People love motorcycles for the freedom they afford, the sense of being unconfined, the connection between driver, machine and the open road. If, however, the bike has a poorly assembled wheel bearing, the rider could well be in for a bad case of road rash.
Fortunately, plenty of clever manufacturing engineers are on the job to ensure that never happens. A case in point is an assembly system built recently by Genesis Systems Group to install bearings and dust seals into the hubs of motorcycle wheels.
In addition to press-fit assembly cells, Genesis Systems Group specializes in robotic workcells for arc welding, fastening, dispensing, machine tending and material handling. With more than 3,000 robotic welding systems to its credit, Genesis has workcells in more than 40 states and eight countries.
For the motorcycle wheel application, the system consists of a two-position indexing table and a servoelectric assembly press. Parts are manually loaded. An assembler unloads finished wheels and reloads fresh parts while the press operates on the opposite fixture.
Supplied by Japanese automation company Coretec Inc., the press is equipped with a closed-loop servomotor, a ballscrew-driven ram and a bidirectional load cell. The press provides infinite control over ram stroke, speed, force and pressing time. The pressing “recipe” can include 32 steps, so the speed, force or travel of the ram can vary at different times in the assembly cycle.
Force and stroke are monitored during the entire press operation, and these variables can be graphed for detailed process tuning and analysis. The machine can identify abnormalities during the pressing operation, thereby preventing damaged components. It can also identify nonconforming parts after assembly.
In this profile, Whitney Moon, market segment manager for automation systems at Genesis, describes the system. For more information, call Genesis Systems at 563-445-5600 or visit www.genesis-systems.com.
What are the dimensions of the finished assembly? 18 inches in diameter and 9 inches high.
How many parts are assembled to complete the product? There are seven components: a wheel blank, one right and two left bearings, two dust seals, and one bearing spacer.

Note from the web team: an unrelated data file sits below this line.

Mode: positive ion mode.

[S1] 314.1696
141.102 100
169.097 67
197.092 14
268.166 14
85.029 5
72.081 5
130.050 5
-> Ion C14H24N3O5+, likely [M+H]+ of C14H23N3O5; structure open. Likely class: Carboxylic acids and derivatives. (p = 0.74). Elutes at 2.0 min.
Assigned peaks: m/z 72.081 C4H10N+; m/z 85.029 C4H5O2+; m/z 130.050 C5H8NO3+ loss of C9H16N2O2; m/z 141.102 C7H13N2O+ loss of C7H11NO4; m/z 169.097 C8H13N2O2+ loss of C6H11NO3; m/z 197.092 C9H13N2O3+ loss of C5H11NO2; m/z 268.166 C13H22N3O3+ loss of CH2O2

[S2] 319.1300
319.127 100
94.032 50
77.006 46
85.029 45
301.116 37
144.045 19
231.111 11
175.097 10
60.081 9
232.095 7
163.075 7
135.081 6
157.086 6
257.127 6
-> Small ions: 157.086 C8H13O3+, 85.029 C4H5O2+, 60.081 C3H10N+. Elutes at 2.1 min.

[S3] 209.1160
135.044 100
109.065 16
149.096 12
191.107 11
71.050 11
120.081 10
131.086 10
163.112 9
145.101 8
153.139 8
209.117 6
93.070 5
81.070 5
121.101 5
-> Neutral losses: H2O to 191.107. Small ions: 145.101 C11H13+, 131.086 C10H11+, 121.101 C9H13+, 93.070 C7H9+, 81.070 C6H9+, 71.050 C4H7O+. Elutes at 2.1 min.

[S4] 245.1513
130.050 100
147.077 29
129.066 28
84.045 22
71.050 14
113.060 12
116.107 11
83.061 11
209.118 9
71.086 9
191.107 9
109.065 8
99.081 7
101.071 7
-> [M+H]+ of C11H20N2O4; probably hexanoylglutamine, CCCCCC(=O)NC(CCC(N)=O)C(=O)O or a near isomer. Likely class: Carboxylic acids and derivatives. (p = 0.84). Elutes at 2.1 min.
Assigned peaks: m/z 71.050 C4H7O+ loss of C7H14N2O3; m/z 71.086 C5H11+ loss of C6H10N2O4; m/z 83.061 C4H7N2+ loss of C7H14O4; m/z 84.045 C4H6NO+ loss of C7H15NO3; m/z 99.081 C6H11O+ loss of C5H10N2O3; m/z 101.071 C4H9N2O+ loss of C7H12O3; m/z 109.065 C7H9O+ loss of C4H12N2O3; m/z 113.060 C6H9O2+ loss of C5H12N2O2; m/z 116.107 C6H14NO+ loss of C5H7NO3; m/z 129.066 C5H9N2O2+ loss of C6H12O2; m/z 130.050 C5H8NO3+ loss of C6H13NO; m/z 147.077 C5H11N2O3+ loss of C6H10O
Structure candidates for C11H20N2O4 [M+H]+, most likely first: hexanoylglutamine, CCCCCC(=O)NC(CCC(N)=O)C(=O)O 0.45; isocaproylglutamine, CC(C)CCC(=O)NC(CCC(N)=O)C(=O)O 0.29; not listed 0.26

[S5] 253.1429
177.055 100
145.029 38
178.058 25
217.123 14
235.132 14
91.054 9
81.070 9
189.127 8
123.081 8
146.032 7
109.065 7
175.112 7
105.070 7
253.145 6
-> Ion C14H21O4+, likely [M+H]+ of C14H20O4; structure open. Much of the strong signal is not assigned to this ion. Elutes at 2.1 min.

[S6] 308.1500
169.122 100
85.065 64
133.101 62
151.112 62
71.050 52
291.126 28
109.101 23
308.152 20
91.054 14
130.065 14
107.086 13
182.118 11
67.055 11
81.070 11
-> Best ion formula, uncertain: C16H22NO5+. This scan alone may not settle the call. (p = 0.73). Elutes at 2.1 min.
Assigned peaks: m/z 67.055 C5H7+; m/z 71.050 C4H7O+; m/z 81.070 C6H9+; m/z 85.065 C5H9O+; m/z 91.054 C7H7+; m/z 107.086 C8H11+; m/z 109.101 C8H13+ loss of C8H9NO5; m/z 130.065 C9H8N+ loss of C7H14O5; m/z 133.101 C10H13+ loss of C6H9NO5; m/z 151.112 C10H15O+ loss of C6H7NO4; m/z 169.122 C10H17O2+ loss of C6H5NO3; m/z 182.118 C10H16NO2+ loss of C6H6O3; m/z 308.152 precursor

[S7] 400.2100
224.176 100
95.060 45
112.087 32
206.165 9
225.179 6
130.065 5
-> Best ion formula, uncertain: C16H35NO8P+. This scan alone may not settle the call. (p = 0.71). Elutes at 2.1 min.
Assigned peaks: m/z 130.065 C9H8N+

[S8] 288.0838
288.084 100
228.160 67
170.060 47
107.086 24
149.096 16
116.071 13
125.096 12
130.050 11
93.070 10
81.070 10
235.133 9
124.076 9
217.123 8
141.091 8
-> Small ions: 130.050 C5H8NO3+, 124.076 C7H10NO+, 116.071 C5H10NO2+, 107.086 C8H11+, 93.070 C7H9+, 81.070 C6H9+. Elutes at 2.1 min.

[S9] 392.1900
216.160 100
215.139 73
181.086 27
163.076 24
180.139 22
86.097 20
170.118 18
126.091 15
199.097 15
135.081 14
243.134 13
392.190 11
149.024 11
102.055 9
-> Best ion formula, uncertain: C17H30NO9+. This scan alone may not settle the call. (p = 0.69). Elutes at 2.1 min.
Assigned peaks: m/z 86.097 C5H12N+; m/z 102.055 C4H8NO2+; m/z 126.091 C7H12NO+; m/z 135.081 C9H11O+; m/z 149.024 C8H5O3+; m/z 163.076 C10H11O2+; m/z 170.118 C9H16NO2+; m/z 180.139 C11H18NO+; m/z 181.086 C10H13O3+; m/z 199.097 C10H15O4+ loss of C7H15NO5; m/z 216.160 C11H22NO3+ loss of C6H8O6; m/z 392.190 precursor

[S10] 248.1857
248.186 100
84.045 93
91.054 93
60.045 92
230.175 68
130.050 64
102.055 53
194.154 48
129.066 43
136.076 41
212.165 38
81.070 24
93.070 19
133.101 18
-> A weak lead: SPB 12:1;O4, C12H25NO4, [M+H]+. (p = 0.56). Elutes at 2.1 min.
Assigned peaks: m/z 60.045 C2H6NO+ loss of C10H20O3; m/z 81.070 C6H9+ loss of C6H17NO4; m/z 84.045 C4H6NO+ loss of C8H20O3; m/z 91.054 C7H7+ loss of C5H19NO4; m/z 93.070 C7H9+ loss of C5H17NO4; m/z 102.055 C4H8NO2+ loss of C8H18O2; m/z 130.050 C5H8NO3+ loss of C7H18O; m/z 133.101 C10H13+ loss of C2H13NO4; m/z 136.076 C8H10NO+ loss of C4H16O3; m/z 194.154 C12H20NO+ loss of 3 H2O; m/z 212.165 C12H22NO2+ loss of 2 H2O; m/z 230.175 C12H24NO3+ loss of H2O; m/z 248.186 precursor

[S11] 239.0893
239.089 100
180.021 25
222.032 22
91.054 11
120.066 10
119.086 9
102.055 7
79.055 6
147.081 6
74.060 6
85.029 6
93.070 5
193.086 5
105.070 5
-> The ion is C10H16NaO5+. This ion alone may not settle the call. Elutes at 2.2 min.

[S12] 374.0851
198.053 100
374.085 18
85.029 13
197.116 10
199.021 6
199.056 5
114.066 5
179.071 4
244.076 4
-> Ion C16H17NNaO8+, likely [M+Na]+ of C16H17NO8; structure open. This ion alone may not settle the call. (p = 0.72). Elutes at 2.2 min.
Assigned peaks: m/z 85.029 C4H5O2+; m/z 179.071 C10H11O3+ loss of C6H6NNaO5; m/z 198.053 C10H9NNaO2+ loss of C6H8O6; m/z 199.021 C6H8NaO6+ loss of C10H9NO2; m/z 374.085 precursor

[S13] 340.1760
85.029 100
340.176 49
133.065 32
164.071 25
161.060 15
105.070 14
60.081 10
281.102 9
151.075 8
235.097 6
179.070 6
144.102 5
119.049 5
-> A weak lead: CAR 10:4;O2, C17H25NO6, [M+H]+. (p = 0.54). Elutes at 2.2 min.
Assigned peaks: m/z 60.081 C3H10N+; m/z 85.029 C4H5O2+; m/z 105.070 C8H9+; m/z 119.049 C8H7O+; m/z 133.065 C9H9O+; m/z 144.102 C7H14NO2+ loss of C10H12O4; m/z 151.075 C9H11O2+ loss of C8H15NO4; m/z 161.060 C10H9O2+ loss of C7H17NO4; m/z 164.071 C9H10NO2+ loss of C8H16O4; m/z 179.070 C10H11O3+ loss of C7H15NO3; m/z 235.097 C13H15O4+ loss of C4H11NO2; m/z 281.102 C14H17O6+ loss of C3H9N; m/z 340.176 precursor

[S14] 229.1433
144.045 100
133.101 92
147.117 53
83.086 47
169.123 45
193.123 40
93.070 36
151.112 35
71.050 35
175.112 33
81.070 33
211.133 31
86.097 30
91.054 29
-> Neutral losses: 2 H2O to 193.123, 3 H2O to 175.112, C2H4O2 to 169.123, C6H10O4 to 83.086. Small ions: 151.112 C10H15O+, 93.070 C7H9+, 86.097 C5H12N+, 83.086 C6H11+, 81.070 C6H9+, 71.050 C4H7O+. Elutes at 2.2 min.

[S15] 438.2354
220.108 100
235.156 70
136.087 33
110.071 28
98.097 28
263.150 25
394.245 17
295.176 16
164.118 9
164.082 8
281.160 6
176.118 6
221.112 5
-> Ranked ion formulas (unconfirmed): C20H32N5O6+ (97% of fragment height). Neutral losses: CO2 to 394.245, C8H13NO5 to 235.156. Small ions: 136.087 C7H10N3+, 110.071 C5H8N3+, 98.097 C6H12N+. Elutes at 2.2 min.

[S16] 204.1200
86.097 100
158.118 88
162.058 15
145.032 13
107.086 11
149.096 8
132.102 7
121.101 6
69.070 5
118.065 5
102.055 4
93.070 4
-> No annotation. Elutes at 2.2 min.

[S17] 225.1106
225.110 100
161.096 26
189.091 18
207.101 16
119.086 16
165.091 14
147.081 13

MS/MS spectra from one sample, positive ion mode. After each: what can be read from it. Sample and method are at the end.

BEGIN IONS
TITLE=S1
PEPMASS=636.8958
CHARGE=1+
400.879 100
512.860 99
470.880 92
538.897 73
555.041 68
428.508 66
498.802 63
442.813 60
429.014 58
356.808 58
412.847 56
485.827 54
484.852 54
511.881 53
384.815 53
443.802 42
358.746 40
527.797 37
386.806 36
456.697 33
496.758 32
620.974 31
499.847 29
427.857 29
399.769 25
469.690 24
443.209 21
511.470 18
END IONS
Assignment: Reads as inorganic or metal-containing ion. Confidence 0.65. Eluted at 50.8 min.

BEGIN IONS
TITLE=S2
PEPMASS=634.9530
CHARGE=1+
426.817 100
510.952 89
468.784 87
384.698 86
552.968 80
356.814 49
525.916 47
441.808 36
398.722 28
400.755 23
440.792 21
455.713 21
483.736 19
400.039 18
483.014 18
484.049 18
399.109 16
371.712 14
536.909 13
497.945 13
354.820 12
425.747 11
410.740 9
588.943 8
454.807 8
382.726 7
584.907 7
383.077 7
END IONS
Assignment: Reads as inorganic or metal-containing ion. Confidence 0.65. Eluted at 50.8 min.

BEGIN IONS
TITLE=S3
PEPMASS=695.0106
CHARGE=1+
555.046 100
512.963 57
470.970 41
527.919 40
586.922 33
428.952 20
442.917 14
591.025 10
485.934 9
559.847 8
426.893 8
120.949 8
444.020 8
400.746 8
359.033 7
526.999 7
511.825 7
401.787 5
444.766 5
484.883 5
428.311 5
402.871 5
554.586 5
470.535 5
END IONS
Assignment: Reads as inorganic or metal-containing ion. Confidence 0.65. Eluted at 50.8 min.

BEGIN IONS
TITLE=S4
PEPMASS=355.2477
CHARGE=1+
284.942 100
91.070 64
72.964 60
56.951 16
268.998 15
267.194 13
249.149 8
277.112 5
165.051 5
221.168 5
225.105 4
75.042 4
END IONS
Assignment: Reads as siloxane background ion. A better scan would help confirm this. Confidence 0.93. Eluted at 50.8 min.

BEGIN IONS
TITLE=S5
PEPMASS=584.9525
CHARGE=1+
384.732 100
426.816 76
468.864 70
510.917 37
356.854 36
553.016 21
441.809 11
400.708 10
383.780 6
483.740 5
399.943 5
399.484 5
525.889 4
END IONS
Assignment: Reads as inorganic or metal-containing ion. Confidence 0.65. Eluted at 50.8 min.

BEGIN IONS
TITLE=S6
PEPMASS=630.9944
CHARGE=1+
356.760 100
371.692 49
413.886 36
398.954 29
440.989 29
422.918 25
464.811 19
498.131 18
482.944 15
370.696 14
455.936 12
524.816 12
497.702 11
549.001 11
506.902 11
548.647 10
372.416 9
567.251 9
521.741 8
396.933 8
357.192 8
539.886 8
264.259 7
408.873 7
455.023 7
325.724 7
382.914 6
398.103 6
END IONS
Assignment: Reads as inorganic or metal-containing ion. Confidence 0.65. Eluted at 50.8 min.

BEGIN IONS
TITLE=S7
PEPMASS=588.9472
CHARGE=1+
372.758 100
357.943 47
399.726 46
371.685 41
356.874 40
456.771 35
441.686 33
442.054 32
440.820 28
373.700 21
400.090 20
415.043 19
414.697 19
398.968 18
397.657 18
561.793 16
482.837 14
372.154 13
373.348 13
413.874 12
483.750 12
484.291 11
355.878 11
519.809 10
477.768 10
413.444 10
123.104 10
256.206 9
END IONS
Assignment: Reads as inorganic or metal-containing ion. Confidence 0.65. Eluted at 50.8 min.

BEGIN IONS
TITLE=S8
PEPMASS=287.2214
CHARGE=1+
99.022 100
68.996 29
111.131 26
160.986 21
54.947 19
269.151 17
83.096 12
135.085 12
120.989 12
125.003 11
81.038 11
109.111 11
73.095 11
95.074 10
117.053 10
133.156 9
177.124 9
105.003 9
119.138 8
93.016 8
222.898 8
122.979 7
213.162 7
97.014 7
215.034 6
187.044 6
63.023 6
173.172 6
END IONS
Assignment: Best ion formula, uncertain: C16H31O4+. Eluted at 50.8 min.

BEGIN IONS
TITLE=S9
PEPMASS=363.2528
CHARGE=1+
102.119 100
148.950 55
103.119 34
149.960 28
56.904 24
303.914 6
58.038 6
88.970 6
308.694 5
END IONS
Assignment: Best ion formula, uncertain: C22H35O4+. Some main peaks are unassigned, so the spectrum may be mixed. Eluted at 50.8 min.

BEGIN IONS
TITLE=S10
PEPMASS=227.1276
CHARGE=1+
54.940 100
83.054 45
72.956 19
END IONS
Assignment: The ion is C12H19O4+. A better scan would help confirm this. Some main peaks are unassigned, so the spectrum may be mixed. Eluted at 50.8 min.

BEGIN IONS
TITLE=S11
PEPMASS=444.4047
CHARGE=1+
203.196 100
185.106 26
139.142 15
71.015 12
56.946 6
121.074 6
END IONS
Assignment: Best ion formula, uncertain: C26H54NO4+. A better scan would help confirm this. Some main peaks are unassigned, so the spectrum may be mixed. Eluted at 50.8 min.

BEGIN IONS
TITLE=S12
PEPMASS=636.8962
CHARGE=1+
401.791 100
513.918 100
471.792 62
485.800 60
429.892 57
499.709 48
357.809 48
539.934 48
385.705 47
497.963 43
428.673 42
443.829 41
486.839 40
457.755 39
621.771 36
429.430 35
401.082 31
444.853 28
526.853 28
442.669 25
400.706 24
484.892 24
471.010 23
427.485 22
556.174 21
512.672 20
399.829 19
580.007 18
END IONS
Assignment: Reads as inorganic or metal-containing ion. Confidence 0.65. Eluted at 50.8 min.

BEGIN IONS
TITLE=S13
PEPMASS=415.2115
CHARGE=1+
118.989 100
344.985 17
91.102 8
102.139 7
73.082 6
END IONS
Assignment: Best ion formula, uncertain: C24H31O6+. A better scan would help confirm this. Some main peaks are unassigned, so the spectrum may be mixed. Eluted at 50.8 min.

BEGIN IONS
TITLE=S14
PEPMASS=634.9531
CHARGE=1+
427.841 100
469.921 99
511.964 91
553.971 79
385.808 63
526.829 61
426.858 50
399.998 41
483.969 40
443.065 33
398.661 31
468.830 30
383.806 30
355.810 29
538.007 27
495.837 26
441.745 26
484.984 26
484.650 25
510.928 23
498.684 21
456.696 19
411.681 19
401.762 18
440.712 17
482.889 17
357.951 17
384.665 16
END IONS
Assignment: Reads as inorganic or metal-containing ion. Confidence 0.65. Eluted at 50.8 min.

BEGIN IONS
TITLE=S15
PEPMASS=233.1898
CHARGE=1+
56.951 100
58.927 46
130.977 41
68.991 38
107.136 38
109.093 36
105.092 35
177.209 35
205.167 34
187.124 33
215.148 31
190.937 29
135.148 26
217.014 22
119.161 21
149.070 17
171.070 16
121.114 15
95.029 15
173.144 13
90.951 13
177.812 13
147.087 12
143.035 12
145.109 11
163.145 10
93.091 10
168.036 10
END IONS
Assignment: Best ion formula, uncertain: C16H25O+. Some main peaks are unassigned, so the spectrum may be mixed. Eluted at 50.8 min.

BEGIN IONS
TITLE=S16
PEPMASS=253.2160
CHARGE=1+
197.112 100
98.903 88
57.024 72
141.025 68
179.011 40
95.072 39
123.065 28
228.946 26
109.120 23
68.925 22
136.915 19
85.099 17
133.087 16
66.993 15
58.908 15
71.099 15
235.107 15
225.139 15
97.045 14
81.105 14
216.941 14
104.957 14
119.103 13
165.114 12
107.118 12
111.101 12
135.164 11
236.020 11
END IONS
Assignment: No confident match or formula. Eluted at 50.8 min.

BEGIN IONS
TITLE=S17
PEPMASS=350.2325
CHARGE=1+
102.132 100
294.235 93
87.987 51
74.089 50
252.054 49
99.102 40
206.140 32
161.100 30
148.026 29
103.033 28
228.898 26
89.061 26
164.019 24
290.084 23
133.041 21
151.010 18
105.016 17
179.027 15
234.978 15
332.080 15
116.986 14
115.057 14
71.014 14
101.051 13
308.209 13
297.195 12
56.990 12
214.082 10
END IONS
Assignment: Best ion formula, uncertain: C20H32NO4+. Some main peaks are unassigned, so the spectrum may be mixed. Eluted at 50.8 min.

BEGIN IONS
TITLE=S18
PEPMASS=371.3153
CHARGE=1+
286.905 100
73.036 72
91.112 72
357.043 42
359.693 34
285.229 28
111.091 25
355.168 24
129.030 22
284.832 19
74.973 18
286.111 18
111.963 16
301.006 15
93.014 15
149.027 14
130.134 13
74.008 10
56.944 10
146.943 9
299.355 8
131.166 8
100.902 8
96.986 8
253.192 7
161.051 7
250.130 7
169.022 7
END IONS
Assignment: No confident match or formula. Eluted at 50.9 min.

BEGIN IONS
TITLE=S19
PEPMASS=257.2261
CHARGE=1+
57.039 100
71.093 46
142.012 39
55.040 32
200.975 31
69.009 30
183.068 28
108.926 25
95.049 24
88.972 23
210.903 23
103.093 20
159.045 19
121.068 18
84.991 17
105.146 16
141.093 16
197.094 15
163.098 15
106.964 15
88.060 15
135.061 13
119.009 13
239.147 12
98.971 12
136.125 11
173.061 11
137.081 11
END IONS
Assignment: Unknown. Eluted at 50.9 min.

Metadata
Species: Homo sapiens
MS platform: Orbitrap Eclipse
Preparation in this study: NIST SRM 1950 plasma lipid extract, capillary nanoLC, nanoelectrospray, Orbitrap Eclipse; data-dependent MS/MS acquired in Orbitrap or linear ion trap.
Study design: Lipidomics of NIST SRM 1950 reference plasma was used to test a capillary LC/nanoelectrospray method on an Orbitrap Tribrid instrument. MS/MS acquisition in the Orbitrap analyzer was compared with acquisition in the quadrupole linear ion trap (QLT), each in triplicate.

What materials are the parts made of? The wheel and spacer are made from aluminum. The bearings are steel. The dust seal is a composite material.
What tools are used to assemble the product? A 75-kilonewton servoelectric press.
What checks or inspections are included in the assembly process? The press is equipped with sensors that measure the force and distance of the pressing operation. The press issues an alarm when force and distance data fall outside known-good parameters.
All totaled, how many stations are part of the system? Three-the front wheel load and unload station, the rear wheel load and unload station, and the automated press station.
What is the production rate? 400 per day.
Did you help the customer design the product for efficient automated assembly? Yes. Quality variation in the inbound parts was a challenge. We made the press bigger to accommodate that variability.
Can the system accommodate product variants? Yes. With constant feedback, the machine can adjust pressing force in real time.
What was the most challenging aspect of designing and building the assembly system? The most challenging aspect was the different component sizes and presenting multiple components to the press. We used quick changeover tooling to handle multiple processes with the same press. The system includes a linear shuttle system that brings the correct tool to the press.
The controls package used Ethernet IP and DeviceNet communication protocols to run the dial, servo press, and a color human-machine interface.
We offer 24-hour service, support, training, and on-site startup on all our systems.
Editor’s note: Whether you’re a systems integrator or the in-house automation team of an OEM, if you’ve designed a system that you’re particularly proud of, tell us about it. Send an e-mail to John Sprovieri, editor of ASSEMBLY, at firstname.lastname@example.org, or call 630-694-4012.